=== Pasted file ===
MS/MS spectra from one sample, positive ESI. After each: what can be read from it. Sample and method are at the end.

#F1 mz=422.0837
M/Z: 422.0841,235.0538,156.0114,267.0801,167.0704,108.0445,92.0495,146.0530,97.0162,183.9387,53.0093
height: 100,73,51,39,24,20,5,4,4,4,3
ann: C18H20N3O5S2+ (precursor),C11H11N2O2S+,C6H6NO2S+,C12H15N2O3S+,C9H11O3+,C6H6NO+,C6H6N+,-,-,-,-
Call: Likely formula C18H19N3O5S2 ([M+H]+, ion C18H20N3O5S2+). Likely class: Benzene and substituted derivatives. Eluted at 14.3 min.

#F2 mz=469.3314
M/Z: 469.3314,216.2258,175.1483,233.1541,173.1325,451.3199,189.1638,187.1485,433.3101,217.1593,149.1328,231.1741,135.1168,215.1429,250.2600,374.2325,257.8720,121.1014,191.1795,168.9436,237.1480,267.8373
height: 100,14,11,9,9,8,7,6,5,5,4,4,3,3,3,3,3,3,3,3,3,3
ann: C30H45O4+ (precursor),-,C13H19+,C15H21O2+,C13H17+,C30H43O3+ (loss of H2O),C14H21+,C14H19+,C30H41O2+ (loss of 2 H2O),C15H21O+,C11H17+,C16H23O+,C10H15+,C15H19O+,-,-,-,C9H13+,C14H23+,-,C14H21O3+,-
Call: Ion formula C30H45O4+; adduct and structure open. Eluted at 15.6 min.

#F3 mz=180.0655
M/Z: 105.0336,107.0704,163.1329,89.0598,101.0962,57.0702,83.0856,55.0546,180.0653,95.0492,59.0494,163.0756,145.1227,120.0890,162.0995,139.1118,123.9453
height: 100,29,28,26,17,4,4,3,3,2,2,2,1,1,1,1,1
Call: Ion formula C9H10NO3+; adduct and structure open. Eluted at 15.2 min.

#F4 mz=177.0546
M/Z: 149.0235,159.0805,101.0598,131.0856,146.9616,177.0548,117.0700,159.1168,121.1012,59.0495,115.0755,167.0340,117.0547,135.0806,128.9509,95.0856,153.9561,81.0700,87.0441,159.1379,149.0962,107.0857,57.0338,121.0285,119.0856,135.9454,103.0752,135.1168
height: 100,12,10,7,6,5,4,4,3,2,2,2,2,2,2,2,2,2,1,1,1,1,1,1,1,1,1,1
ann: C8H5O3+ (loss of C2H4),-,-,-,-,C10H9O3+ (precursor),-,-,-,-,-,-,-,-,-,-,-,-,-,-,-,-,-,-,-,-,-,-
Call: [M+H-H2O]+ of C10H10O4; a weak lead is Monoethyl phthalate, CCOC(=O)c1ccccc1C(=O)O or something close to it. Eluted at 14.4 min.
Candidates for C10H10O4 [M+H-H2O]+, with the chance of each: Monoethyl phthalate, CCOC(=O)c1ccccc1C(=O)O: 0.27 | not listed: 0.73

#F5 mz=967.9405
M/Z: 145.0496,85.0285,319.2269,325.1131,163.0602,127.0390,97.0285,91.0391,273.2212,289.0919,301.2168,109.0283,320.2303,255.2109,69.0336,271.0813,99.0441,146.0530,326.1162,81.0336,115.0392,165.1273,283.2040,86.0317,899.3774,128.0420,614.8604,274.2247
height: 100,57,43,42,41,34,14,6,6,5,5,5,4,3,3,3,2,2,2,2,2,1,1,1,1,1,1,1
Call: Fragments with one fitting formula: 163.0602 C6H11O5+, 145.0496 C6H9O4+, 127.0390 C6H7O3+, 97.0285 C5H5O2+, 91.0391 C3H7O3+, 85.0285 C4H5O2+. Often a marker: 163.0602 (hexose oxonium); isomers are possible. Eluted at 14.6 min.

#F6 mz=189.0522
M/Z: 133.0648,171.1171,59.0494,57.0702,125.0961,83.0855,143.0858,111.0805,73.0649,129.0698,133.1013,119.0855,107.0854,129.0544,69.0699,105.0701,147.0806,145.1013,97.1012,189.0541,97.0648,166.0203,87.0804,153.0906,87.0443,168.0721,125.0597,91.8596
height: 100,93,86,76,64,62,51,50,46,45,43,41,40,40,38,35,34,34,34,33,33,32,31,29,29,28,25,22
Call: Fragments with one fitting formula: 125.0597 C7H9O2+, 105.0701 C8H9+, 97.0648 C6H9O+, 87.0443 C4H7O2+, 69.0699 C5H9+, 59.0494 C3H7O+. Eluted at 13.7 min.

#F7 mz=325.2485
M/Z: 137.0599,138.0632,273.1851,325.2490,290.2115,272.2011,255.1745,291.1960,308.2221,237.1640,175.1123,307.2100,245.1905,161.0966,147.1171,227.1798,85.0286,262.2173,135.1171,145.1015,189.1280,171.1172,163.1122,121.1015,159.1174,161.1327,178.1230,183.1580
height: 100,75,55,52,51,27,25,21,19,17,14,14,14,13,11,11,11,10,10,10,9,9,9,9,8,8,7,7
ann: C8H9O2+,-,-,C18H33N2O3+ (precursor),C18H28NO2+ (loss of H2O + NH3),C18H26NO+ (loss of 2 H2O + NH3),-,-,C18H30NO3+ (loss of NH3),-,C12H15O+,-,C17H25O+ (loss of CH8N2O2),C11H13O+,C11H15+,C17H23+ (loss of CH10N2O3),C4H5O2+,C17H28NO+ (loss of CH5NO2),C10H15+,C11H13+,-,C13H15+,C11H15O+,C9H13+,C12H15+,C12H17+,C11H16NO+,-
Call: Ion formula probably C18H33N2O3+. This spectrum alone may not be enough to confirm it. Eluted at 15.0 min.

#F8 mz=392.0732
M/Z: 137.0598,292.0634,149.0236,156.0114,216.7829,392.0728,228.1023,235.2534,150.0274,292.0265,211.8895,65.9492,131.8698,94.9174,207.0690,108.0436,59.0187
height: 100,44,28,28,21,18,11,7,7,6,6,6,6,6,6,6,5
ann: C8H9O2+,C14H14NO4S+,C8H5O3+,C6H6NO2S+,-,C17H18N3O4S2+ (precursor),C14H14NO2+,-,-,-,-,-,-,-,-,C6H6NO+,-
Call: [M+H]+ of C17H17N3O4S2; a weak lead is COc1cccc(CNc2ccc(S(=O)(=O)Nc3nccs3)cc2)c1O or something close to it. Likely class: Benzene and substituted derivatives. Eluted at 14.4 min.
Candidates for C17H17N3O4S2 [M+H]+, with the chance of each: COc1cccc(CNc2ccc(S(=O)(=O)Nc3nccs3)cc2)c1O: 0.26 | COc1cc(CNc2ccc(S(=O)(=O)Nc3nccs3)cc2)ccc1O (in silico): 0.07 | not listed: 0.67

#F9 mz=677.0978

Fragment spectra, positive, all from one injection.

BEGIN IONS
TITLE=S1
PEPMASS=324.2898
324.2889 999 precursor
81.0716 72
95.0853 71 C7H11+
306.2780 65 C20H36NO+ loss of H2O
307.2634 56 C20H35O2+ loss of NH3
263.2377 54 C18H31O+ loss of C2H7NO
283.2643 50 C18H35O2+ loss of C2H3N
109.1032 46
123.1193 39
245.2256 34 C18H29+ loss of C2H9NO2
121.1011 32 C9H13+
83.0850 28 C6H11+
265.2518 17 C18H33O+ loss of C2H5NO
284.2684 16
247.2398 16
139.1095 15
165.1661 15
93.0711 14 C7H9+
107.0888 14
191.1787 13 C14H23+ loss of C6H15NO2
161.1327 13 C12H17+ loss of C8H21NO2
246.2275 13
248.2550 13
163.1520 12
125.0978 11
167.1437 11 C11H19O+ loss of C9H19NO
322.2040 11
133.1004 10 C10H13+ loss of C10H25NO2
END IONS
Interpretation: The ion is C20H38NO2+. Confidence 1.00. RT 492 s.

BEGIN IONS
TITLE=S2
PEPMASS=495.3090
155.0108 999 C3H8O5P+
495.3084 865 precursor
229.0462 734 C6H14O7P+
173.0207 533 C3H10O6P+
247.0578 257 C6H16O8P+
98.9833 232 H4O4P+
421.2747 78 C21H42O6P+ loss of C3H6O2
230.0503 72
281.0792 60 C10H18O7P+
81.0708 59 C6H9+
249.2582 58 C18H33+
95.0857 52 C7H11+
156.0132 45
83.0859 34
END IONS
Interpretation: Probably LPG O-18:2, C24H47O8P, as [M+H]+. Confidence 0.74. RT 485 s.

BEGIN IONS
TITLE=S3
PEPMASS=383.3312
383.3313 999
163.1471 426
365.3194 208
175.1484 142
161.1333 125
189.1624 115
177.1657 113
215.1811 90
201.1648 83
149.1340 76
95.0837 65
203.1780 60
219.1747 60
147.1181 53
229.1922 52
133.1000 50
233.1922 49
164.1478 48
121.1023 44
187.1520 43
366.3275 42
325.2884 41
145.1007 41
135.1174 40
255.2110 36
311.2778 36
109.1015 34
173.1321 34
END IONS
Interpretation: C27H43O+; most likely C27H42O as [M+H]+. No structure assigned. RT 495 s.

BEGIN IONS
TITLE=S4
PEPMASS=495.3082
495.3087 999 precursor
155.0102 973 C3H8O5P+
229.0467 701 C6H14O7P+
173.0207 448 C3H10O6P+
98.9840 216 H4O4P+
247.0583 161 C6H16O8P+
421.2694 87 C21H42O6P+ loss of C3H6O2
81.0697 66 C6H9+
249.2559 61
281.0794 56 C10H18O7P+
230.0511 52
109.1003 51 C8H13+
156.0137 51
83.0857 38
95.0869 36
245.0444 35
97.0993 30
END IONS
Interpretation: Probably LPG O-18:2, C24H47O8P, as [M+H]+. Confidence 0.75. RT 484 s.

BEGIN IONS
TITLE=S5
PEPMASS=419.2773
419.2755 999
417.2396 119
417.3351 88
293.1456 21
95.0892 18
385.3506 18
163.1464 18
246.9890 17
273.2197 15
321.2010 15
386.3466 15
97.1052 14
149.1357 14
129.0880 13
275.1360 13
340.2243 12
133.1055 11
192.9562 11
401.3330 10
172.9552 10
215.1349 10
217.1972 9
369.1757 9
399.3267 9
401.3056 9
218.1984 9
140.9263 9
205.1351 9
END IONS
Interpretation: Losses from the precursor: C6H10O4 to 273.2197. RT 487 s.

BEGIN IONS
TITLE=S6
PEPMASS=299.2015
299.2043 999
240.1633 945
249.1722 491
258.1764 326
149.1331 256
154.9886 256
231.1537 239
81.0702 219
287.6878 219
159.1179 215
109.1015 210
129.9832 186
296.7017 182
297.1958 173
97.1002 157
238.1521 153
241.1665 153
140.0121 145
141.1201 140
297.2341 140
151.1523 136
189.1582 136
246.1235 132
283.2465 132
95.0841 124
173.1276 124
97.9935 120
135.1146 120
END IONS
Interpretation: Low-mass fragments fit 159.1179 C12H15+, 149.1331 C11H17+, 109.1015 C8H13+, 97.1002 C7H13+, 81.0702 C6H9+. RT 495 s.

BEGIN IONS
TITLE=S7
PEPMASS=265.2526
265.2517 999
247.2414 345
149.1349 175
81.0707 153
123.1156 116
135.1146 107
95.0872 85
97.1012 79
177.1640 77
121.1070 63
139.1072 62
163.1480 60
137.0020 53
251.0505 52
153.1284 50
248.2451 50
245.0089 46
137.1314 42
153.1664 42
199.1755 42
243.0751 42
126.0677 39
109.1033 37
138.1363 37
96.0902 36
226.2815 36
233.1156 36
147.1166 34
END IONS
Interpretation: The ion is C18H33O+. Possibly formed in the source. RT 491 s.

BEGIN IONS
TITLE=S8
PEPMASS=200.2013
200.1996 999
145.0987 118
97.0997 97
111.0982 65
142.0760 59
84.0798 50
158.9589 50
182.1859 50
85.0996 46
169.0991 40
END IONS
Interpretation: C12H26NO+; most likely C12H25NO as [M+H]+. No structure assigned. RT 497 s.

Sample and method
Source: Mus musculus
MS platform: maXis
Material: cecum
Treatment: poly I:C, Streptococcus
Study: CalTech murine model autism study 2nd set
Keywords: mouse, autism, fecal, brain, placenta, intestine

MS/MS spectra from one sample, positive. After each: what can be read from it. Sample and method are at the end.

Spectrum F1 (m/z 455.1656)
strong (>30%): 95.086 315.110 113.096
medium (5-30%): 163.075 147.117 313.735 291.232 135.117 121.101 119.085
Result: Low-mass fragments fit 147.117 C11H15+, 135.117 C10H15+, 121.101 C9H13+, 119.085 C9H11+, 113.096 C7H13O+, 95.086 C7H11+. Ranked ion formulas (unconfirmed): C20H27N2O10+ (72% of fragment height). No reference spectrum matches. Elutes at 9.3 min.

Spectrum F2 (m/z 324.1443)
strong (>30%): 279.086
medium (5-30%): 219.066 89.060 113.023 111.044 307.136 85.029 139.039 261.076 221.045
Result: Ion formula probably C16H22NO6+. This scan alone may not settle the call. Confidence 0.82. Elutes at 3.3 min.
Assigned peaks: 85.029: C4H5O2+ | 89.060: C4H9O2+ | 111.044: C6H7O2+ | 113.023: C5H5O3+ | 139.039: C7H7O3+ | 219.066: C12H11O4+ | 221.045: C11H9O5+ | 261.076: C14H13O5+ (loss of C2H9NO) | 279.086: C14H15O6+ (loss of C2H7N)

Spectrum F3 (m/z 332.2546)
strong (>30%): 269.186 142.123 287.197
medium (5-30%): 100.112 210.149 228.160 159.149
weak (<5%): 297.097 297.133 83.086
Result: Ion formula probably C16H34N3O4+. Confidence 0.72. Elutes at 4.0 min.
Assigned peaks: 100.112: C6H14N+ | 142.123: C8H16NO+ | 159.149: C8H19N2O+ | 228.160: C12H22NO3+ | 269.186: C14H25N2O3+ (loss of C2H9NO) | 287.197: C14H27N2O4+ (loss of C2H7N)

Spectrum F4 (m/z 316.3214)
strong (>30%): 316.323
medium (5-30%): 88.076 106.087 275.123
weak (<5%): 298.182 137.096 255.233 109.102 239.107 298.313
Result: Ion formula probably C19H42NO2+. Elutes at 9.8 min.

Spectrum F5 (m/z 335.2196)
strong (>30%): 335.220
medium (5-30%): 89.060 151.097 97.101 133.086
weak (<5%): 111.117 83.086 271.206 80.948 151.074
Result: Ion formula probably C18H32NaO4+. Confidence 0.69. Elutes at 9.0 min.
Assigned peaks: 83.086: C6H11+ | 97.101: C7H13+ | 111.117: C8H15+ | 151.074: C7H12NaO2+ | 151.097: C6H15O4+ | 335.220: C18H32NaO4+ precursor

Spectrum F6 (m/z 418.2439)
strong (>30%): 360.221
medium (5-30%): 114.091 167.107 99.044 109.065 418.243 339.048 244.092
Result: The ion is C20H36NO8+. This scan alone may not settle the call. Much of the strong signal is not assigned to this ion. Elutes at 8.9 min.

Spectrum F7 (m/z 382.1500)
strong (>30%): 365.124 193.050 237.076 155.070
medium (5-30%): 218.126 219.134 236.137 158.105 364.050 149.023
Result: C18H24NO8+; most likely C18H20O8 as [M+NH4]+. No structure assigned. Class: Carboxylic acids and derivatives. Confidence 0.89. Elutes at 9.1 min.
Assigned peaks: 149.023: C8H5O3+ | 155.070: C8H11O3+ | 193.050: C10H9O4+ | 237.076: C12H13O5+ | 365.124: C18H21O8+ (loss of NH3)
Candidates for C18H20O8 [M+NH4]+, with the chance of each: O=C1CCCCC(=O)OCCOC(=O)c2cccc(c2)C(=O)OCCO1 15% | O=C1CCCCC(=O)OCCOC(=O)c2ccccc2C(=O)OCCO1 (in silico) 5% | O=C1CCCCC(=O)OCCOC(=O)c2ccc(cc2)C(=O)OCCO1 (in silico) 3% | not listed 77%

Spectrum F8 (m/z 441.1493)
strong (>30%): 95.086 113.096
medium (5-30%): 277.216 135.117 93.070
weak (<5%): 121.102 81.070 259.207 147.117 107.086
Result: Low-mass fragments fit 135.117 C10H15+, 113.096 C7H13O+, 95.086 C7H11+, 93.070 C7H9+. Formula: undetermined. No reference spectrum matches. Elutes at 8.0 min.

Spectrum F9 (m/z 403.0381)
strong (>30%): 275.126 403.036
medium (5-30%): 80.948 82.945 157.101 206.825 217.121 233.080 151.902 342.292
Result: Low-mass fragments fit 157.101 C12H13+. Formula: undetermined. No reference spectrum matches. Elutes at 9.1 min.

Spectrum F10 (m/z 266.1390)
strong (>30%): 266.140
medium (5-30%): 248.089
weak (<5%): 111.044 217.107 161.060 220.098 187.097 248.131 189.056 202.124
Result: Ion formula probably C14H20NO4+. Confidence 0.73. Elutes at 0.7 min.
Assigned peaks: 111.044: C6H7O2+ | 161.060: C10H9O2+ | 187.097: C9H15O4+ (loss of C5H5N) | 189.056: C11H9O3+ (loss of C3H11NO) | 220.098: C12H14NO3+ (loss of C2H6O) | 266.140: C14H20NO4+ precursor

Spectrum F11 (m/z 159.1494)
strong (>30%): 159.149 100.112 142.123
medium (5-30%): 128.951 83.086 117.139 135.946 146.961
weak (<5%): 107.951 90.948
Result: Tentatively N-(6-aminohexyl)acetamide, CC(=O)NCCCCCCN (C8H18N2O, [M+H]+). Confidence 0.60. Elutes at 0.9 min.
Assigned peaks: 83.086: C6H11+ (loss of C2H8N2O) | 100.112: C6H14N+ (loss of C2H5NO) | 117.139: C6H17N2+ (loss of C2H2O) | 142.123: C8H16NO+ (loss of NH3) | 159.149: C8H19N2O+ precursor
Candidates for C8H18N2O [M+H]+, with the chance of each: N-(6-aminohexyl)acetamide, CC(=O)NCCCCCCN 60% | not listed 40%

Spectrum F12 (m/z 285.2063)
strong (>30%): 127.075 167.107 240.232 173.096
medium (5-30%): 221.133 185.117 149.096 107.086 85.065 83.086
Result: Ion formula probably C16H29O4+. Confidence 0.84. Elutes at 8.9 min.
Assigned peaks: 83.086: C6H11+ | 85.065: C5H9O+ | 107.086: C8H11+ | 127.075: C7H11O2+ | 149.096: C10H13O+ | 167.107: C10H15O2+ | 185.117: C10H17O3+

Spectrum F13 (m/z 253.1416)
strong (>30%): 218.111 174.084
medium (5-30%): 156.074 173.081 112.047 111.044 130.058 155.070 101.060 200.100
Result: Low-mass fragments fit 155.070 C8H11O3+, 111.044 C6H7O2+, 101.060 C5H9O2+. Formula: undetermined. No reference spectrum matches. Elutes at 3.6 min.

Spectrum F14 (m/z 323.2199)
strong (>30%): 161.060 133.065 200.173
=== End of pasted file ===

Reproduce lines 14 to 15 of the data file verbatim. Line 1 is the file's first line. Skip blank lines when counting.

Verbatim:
height: 100,29,28,26,17,4,4,3,3,2,2,2,1,1,1,1,1
Call: Ion formula C9H10NO3+; adduct and structure open. Eluted at 15.2 min.